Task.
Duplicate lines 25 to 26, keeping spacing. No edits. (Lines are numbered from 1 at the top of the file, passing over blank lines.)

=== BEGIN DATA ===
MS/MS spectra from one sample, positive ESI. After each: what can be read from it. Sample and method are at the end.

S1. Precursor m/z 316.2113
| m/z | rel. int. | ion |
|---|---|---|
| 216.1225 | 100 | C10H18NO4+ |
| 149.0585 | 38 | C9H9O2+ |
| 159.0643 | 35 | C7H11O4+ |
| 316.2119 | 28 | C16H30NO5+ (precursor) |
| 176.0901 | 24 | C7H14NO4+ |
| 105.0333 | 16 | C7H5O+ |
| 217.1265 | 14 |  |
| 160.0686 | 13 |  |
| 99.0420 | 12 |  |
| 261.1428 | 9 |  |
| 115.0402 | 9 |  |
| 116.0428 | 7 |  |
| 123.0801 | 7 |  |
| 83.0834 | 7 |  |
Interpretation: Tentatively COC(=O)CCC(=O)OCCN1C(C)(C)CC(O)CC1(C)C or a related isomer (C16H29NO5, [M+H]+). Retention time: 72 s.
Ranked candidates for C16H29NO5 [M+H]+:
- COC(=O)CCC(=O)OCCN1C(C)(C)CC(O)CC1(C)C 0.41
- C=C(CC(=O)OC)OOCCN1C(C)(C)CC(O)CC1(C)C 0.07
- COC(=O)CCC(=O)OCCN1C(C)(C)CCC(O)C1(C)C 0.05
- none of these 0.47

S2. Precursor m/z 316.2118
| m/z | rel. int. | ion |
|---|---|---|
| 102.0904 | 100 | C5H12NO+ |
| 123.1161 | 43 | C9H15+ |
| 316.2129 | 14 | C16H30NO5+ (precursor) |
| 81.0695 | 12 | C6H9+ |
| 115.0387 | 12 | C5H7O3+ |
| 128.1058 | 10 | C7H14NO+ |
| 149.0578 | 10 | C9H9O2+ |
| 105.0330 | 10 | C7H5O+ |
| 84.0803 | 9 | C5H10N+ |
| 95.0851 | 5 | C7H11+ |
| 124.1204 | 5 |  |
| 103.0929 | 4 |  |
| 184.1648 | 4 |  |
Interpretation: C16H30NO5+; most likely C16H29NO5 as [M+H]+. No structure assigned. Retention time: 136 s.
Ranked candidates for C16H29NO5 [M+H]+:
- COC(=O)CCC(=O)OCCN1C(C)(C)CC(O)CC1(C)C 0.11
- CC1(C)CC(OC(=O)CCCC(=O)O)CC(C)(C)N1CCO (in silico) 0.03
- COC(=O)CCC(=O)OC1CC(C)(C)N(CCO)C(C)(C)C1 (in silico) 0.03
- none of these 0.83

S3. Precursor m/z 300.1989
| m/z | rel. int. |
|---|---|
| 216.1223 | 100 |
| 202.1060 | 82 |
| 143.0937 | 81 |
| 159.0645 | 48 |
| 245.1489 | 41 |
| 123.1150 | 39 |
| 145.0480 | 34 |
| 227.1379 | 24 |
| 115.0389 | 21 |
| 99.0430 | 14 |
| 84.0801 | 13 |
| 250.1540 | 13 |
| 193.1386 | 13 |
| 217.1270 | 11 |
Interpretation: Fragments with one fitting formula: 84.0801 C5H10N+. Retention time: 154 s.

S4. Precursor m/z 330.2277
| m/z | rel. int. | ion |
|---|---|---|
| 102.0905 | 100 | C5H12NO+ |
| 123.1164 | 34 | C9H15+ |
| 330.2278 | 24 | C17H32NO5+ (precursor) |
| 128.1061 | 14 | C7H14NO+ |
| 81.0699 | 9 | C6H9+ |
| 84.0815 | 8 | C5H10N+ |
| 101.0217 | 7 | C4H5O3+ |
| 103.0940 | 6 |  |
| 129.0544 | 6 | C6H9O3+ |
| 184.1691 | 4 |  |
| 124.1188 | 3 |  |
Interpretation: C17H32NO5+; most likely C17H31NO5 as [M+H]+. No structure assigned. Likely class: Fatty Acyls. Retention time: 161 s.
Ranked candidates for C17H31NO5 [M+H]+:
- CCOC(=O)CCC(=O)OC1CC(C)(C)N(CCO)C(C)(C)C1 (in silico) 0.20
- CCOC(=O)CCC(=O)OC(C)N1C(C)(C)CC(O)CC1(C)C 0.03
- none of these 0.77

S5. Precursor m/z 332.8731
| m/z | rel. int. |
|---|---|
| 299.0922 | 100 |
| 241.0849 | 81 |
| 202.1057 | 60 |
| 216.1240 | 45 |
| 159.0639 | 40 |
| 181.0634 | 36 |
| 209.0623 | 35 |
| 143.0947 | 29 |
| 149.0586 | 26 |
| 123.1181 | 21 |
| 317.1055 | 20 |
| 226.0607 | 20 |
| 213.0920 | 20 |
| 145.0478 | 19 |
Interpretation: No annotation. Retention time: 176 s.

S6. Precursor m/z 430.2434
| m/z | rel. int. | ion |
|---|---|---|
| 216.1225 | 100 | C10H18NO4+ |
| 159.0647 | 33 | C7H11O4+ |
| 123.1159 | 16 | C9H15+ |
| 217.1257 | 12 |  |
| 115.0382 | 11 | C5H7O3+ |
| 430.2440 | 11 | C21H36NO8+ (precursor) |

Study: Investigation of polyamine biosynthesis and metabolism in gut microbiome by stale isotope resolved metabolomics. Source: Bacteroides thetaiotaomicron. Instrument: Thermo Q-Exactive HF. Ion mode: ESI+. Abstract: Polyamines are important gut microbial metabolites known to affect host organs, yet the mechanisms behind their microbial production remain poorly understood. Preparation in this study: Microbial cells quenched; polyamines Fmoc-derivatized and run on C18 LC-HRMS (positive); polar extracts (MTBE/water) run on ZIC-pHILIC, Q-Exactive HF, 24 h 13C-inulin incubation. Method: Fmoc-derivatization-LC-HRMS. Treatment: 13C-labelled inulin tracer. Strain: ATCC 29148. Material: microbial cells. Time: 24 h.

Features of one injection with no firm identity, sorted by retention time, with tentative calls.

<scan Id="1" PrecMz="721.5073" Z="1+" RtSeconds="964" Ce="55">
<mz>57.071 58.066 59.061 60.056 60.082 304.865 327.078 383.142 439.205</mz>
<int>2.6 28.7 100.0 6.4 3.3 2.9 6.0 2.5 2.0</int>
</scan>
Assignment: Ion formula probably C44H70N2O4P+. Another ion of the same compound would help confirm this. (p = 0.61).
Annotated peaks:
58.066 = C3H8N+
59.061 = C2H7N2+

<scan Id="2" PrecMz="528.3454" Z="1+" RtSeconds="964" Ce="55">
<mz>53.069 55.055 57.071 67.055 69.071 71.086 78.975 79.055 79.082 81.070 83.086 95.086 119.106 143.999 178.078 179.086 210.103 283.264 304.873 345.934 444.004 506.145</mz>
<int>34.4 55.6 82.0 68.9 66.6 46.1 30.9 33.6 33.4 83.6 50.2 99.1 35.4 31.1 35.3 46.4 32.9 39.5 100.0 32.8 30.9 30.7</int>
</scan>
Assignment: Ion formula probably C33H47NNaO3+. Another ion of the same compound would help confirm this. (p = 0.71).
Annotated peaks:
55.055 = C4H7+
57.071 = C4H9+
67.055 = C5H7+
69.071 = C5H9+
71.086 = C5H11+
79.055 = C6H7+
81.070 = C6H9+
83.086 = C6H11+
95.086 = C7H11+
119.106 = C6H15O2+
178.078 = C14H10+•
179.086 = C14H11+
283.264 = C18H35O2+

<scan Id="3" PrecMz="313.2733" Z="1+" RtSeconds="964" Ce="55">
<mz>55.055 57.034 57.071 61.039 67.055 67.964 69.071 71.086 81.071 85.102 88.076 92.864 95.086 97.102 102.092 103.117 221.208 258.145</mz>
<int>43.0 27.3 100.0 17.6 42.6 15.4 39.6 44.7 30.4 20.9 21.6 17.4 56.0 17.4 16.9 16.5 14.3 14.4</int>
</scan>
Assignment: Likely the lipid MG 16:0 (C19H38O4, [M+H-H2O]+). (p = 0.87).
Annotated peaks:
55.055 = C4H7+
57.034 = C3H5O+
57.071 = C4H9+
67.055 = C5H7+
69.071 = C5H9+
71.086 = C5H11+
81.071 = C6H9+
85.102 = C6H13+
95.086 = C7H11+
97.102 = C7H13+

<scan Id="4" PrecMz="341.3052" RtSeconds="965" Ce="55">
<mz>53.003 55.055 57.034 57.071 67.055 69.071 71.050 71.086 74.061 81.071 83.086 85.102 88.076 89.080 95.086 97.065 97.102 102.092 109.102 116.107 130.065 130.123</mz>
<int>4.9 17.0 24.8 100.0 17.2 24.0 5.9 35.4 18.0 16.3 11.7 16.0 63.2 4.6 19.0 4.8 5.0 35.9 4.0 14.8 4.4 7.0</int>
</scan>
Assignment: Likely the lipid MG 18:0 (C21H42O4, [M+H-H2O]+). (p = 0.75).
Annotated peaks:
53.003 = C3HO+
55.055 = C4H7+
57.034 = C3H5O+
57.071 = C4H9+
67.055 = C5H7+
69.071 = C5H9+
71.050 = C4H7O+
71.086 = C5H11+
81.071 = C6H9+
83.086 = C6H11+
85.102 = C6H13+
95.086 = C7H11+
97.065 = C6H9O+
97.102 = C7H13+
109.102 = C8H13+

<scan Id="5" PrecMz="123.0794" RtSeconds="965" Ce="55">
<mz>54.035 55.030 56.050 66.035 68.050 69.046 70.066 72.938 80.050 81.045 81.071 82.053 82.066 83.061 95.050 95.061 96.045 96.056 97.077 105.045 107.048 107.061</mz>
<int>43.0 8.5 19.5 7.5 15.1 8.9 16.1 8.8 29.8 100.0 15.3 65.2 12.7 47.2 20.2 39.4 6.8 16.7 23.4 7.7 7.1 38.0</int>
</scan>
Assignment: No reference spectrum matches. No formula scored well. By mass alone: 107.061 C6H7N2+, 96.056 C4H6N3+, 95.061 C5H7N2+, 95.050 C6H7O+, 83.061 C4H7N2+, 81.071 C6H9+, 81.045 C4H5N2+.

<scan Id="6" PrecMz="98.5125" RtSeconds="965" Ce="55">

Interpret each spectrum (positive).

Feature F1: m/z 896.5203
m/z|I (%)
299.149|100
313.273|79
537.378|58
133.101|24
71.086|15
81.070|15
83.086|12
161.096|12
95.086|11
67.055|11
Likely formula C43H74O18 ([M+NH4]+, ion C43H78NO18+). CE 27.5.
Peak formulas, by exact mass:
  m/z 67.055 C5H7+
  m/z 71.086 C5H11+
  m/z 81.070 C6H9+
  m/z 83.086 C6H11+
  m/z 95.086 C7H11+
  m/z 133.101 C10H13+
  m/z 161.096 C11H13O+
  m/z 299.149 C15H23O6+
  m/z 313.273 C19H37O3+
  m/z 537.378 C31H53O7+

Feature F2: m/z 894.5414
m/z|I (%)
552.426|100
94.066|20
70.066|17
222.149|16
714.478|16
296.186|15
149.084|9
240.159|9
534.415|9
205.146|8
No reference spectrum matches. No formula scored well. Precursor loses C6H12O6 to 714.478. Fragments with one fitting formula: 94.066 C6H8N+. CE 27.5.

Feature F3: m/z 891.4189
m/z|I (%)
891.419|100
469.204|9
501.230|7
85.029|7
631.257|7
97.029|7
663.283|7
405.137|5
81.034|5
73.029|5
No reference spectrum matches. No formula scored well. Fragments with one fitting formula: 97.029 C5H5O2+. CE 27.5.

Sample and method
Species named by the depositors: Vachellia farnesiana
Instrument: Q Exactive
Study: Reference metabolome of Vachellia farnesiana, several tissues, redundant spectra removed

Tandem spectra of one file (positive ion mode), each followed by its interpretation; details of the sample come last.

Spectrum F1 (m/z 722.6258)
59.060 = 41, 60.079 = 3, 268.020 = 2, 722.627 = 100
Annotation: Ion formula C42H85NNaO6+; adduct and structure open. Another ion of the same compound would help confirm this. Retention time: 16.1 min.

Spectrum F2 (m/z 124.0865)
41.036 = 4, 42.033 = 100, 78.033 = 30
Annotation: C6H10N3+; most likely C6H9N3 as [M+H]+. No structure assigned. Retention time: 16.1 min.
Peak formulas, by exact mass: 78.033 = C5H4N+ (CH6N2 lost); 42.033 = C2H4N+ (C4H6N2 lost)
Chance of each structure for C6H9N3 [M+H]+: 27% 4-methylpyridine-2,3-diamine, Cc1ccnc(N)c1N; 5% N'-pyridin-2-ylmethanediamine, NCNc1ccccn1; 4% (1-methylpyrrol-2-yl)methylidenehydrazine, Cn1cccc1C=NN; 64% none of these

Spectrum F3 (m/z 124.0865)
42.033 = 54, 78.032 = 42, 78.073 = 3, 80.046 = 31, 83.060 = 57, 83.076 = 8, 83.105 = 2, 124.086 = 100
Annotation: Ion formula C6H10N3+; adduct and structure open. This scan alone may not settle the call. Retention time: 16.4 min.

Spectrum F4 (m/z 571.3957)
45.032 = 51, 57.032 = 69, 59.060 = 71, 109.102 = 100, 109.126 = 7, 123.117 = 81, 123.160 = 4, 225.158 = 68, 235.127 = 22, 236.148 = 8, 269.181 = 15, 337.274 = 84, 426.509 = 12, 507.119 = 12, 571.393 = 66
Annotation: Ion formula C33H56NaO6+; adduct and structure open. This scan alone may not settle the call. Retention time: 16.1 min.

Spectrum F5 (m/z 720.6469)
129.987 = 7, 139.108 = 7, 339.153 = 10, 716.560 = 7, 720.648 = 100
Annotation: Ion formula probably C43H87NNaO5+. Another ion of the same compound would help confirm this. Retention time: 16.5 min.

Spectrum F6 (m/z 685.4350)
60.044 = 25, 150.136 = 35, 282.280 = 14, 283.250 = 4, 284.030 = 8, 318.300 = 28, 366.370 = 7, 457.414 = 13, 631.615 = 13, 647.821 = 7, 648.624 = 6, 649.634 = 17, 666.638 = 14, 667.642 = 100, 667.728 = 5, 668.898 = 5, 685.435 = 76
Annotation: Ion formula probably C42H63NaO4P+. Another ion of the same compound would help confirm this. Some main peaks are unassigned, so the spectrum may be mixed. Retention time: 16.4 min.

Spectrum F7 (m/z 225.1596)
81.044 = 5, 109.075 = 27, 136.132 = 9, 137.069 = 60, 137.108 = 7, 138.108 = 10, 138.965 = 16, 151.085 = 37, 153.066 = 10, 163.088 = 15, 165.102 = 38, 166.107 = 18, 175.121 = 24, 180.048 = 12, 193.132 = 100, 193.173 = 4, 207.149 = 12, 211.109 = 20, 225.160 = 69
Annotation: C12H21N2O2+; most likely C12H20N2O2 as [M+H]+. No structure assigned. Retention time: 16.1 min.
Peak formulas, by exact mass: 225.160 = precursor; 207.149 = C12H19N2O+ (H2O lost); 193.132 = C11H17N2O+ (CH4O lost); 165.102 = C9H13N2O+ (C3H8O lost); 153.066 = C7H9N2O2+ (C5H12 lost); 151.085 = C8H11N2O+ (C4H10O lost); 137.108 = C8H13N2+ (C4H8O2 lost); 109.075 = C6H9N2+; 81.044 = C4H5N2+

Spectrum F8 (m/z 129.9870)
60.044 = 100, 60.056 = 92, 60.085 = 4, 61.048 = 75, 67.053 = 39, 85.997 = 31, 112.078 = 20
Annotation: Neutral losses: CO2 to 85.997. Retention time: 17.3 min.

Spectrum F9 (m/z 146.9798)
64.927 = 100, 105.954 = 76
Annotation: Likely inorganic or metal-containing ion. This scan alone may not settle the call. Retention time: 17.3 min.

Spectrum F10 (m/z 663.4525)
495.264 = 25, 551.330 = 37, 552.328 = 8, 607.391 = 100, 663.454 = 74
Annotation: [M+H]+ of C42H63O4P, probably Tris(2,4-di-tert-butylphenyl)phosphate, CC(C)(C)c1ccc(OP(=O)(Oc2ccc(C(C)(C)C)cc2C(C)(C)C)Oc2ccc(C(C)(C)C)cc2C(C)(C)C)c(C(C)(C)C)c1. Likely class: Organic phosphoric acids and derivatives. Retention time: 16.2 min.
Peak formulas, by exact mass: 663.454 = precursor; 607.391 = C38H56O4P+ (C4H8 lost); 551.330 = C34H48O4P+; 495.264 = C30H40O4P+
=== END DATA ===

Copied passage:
S2. Precursor m/z 316.2118
| m/z | rel. int. | ion |